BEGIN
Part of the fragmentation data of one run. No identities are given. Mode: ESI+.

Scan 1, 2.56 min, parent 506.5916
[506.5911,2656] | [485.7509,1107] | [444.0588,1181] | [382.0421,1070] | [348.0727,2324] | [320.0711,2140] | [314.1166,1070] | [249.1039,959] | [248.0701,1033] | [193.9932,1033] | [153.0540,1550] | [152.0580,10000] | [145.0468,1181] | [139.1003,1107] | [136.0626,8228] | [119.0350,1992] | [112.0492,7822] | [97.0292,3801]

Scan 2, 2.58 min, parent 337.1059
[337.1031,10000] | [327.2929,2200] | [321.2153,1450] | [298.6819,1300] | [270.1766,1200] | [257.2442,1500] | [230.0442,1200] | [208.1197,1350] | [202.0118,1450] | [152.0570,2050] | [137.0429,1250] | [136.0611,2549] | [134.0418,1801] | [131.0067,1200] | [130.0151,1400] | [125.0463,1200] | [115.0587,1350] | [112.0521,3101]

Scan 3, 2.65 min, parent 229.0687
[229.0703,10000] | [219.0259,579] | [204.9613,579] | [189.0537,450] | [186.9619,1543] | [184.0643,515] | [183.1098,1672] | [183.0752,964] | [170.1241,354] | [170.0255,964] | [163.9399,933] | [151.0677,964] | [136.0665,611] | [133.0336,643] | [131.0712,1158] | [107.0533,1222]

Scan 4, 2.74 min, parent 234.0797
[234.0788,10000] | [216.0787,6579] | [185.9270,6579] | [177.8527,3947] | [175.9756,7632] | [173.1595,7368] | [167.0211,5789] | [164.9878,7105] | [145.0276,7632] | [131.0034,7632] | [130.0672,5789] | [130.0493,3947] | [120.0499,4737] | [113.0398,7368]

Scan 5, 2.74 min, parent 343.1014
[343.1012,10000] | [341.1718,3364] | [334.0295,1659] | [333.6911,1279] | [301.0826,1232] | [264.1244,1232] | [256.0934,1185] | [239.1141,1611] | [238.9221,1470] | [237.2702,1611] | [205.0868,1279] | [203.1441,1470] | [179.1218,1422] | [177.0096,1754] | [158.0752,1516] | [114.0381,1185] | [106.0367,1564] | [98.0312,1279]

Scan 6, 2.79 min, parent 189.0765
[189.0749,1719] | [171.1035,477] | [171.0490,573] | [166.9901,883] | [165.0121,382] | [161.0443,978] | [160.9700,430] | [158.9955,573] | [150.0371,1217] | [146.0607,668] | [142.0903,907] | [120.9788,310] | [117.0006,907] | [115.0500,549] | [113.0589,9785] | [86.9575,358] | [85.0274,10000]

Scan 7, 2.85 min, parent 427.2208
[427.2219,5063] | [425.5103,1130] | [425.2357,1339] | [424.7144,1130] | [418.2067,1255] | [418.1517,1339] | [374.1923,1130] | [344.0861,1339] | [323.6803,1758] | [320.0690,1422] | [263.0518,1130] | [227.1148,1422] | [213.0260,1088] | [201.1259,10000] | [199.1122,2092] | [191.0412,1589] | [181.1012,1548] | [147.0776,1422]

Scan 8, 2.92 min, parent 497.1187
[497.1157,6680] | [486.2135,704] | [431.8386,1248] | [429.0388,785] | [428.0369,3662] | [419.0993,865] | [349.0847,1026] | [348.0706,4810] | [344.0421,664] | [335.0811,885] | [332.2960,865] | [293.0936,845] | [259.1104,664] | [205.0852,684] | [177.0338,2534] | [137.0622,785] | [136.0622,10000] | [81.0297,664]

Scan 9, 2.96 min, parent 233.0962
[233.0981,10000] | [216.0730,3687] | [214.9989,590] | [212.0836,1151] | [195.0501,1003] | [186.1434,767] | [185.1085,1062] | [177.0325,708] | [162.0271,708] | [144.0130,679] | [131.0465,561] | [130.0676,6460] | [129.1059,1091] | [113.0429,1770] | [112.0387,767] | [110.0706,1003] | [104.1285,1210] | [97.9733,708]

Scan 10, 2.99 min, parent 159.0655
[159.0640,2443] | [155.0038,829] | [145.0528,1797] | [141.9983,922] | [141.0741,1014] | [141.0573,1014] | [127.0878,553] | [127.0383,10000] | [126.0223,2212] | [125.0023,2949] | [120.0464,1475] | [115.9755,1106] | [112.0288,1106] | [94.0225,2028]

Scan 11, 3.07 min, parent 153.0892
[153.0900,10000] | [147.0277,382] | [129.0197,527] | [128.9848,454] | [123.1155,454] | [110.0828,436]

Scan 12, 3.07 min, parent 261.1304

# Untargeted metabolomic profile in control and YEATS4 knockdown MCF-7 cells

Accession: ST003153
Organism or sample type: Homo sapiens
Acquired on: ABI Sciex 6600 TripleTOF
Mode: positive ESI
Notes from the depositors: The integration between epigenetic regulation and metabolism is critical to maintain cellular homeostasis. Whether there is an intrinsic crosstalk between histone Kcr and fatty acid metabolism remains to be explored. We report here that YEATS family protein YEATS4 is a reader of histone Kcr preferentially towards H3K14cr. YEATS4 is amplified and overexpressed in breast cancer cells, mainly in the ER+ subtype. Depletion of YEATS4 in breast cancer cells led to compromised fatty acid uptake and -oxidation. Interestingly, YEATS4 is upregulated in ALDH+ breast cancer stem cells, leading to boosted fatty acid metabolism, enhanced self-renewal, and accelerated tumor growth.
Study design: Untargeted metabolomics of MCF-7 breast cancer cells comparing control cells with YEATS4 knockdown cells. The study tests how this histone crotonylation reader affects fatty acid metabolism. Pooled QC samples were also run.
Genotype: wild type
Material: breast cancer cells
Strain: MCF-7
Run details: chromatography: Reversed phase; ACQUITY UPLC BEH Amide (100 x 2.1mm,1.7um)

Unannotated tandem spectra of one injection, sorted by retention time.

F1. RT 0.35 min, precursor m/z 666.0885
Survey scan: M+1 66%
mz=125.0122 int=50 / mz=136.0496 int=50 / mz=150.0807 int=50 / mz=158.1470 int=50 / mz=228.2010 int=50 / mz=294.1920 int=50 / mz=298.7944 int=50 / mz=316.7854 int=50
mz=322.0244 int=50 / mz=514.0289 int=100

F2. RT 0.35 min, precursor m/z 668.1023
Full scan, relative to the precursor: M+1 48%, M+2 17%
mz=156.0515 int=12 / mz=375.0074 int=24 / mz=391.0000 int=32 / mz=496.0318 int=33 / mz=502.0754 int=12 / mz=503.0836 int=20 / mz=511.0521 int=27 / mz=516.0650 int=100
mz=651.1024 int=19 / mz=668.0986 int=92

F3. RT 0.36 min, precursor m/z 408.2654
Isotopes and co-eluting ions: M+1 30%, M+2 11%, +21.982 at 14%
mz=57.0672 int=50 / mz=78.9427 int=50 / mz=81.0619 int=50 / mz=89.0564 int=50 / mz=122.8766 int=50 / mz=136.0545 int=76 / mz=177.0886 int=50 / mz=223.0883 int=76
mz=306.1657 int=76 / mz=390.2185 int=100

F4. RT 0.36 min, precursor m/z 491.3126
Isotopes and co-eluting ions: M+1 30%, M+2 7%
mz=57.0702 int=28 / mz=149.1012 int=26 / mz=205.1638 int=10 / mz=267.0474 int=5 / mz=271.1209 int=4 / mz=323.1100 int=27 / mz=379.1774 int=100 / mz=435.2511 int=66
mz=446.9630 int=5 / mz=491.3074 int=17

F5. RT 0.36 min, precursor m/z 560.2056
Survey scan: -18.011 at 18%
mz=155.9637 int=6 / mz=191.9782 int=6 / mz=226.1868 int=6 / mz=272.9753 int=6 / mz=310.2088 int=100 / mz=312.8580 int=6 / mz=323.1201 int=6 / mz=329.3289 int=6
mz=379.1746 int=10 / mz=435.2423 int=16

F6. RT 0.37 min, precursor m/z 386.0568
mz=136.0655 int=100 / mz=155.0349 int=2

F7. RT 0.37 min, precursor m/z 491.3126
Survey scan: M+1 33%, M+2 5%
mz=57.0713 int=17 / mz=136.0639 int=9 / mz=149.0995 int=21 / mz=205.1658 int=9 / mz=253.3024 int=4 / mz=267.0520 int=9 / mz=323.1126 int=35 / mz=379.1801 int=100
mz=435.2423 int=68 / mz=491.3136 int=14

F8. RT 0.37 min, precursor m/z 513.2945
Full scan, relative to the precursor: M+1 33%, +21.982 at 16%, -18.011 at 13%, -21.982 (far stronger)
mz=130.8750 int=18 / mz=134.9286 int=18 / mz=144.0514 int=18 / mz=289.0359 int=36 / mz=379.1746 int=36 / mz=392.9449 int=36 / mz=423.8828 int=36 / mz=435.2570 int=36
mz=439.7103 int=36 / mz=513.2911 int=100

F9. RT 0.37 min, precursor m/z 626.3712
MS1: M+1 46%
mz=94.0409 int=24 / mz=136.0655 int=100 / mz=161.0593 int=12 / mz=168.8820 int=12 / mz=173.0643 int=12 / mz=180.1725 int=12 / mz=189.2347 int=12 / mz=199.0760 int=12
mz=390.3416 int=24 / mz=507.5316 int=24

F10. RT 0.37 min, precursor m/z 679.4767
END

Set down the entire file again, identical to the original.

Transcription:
Part of the fragmentation data of one run. No identities are given. Mode: ESI+.

Scan 1, 2.56 min, parent 506.5916
[506.5911,2656] | [485.7509,1107] | [444.0588,1181] | [382.0421,1070] | [348.0727,2324] | [320.0711,2140] | [314.1166,1070] | [249.1039,959] | [248.0701,1033] | [193.9932,1033] | [153.0540,1550] | [152.0580,10000] | [145.0468,1181] | [139.1003,1107] | [136.0626,8228] | [119.0350,1992] | [112.0492,7822] | [97.0292,3801]

Scan 2, 2.58 min, parent 337.1059
[337.1031,10000] | [327.2929,2200] | [321.2153,1450] | [298.6819,1300] | [270.1766,1200] | [257.2442,1500] | [230.0442,1200] | [208.1197,1350] | [202.0118,1450] | [152.0570,2050] | [137.0429,1250] | [136.0611,2549] | [134.0418,1801] | [131.0067,1200] | [130.0151,1400] | [125.0463,1200] | [115.0587,1350] | [112.0521,3101]

Scan 3, 2.65 min, parent 229.0687
[229.0703,10000] | [219.0259,579] | [204.9613,579] | [189.0537,450] | [186.9619,1543] | [184.0643,515] | [183.1098,1672] | [183.0752,964] | [170.1241,354] | [170.0255,964] | [163.9399,933] | [151.0677,964] | [136.0665,611] | [133.0336,643] | [131.0712,1158] | [107.0533,1222]

Scan 4, 2.74 min, parent 234.0797
[234.0788,10000] | [216.0787,6579] | [185.9270,6579] | [177.8527,3947] | [175.9756,7632] | [173.1595,7368] | [167.0211,5789] | [164.9878,7105] | [145.0276,7632] | [131.0034,7632] | [130.0672,5789] | [130.0493,3947] | [120.0499,4737] | [113.0398,7368]

Scan 5, 2.74 min, parent 343.1014
[343.1012,10000] | [341.1718,3364] | [334.0295,1659] | [333.6911,1279] | [301.0826,1232] | [264.1244,1232] | [256.0934,1185] | [239.1141,1611] | [238.9221,1470] | [237.2702,1611] | [205.0868,1279] | [203.1441,1470] | [179.1218,1422] | [177.0096,1754] | [158.0752,1516] | [114.0381,1185] | [106.0367,1564] | [98.0312,1279]

Scan 6, 2.79 min, parent 189.0765
[189.0749,1719] | [171.1035,477] | [171.0490,573] | [166.9901,883] | [165.0121,382] | [161.0443,978] | [160.9700,430] | [158.9955,573] | [150.0371,1217] | [146.0607,668] | [142.0903,907] | [120.9788,310] | [117.0006,907] | [115.0500,549] | [113.0589,9785] | [86.9575,358] | [85.0274,10000]

Scan 7, 2.85 min, parent 427.2208
[427.2219,5063] | [425.5103,1130] | [425.2357,1339] | [424.7144,1130] | [418.2067,1255] | [418.1517,1339] | [374.1923,1130] | [344.0861,1339] | [323.6803,1758] | [320.0690,1422] | [263.0518,1130] | [227.1148,1422] | [213.0260,1088] | [201.1259,10000] | [199.1122,2092] | [191.0412,1589] | [181.1012,1548] | [147.0776,1422]

Scan 8, 2.92 min, parent 497.1187
[497.1157,6680] | [486.2135,704] | [431.8386,1248] | [429.0388,785] | [428.0369,3662] | [419.0993,865] | [349.0847,1026] | [348.0706,4810] | [344.0421,664] | [335.0811,885] | [332.2960,865] | [293.0936,845] | [259.1104,664] | [205.0852,684] | [177.0338,2534] | [137.0622,785] | [136.0622,10000] | [81.0297,664]

Scan 9, 2.96 min, parent 233.0962
[233.0981,10000] | [216.0730,3687] | [214.9989,590] | [212.0836,1151] | [195.0501,1003] | [186.1434,767] | [185.1085,1062] | [177.0325,708] | [162.0271,708] | [144.0130,679] | [131.0465,561] | [130.0676,6460] | [129.1059,1091] | [113.0429,1770] | [112.0387,767] | [110.0706,1003] | [104.1285,1210] | [97.9733,708]

Scan 10, 2.99 min, parent 159.0655
[159.0640,2443] | [155.0038,829] | [145.0528,1797] | [141.9983,922] | [141.0741,1014] | [141.0573,1014] | [127.0878,553] | [127.0383,10000] | [126.0223,2212] | [125.0023,2949] | [120.0464,1475] | [115.9755,1106] | [112.0288,1106] | [94.0225,2028]

Scan 11, 3.07 min, parent 153.0892
[153.0900,10000] | [147.0277,382] | [129.0197,527] | [128.9848,454] | [123.1155,454] | [110.0828,436]

Scan 12, 3.07 min, parent 261.1304

# Untargeted metabolomic profile in control and YEATS4 knockdown MCF-7 cells

Accession: ST003153
Organism or sample type: Homo sapiens
Acquired on: ABI Sciex 6600 TripleTOF
Mode: positive ESI
Notes from the depositors: The integration between epigenetic regulation and metabolism is critical to maintain cellular homeostasis. Whether there is an intrinsic crosstalk between histone Kcr and fatty acid metabolism remains to be explored. We report here that YEATS family protein YEATS4 is a reader of histone Kcr preferentially towards H3K14cr. YEATS4 is amplified and overexpressed in breast cancer cells, mainly in the ER+ subtype. Depletion of YEATS4 in breast cancer cells led to compromised fatty acid uptake and -oxidation. Interestingly, YEATS4 is upregulated in ALDH+ breast cancer stem cells, leading to boosted fatty acid metabolism, enhanced self-renewal, and accelerated tumor growth.
Study design: Untargeted metabolomics of MCF-7 breast cancer cells comparing control cells with YEATS4 knockdown cells. The study tests how this histone crotonylation reader affects fatty acid metabolism. Pooled QC samples were also run.
Genotype: wild type
Material: breast cancer cells
Strain: MCF-7
Run details: chromatography: Reversed phase; ACQUITY UPLC BEH Amide (100 x 2.1mm,1.7um)

Unannotated tandem spectra of one injection, sorted by retention time.

F1. RT 0.35 min, precursor m/z 666.0885
Survey scan: M+1 66%
mz=125.0122 int=50 / mz=136.0496 int=50 / mz=150.0807 int=50 / mz=158.1470 int=50 / mz=228.2010 int=50 / mz=294.1920 int=50 / mz=298.7944 int=50 / mz=316.7854 int=50
mz=322.0244 int=50 / mz=514.0289 int=100

F2. RT 0.35 min, precursor m/z 668.1023
Full scan, relative to the precursor: M+1 48%, M+2 17%
mz=156.0515 int=12 / mz=375.0074 int=24 / mz=391.0000 int=32 / mz=496.0318 int=33 / mz=502.0754 int=12 / mz=503.0836 int=20 / mz=511.0521 int=27 / mz=516.0650 int=100
mz=651.1024 int=19 / mz=668.0986 int=92

F3. RT 0.36 min, precursor m/z 408.2654
Isotopes and co-eluting ions: M+1 30%, M+2 11%, +21.982 at 14%
mz=57.0672 int=50 / mz=78.9427 int=50 / mz=81.0619 int=50 / mz=89.0564 int=50 / mz=122.8766 int=50 / mz=136.0545 int=76 / mz=177.0886 int=50 / mz=223.0883 int=76
mz=306.1657 int=76 / mz=390.2185 int=100

F4. RT 0.36 min, precursor m/z 491.3126
Isotopes and co-eluting ions: M+1 30%, M+2 7%
mz=57.0702 int=28 / mz=149.1012 int=26 / mz=205.1638 int=10 / mz=267.0474 int=5 / mz=271.1209 int=4 / mz=323.1100 int=27 / mz=379.1774 int=100 / mz=435.2511 int=66
mz=446.9630 int=5 / mz=491.3074 int=17

F5. RT 0.36 min, precursor m/z 560.2056
Survey scan: -18.011 at 18%
mz=155.9637 int=6 / mz=191.9782 int=6 / mz=226.1868 int=6 / mz=272.9753 int=6 / mz=310.2088 int=100 / mz=312.8580 int=6 / mz=323.1201 int=6 / mz=329.3289 int=6
mz=379.1746 int=10 / mz=435.2423 int=16

F6. RT 0.37 min, precursor m/z 386.0568
mz=136.0655 int=100 / mz=155.0349 int=2

F7. RT 0.37 min, precursor m/z 491.3126
Survey scan: M+1 33%, M+2 5%
mz=57.0713 int=17 / mz=136.0639 int=9 / mz=149.0995 int=21 / mz=205.1658 int=9 / mz=253.3024 int=4 / mz=267.0520 int=9 / mz=323.1126 int=35 / mz=379.1801 int=100
mz=435.2423 int=68 / mz=491.3136 int=14

F8. RT 0.37 min, precursor m/z 513.2945
Full scan, relative to the precursor: M+1 33%, +21.982 at 16%, -18.011 at 13%, -21.982 (far stronger)
mz=130.8750 int=18 / mz=134.9286 int=18 / mz=144.0514 int=18 / mz=289.0359 int=36 / mz=379.1746 int=36 / mz=392.9449 int=36 / mz=423.8828 int=36 / mz=435.2570 int=36
mz=439.7103 int=36 / mz=513.2911 int=100

F9. RT 0.37 min, precursor m/z 626.3712
MS1: M+1 46%
mz=94.0409 int=24 / mz=136.0655 int=100 / mz=161.0593 int=12 / mz=168.8820 int=12 / mz=173.0643 int=12 / mz=180.1725 int=12 / mz=189.2347 int=12 / mz=199.0760 int=12
mz=390.3416 int=24 / mz=507.5316 int=24

F10. RT 0.37 min, precursor m/z 679.4767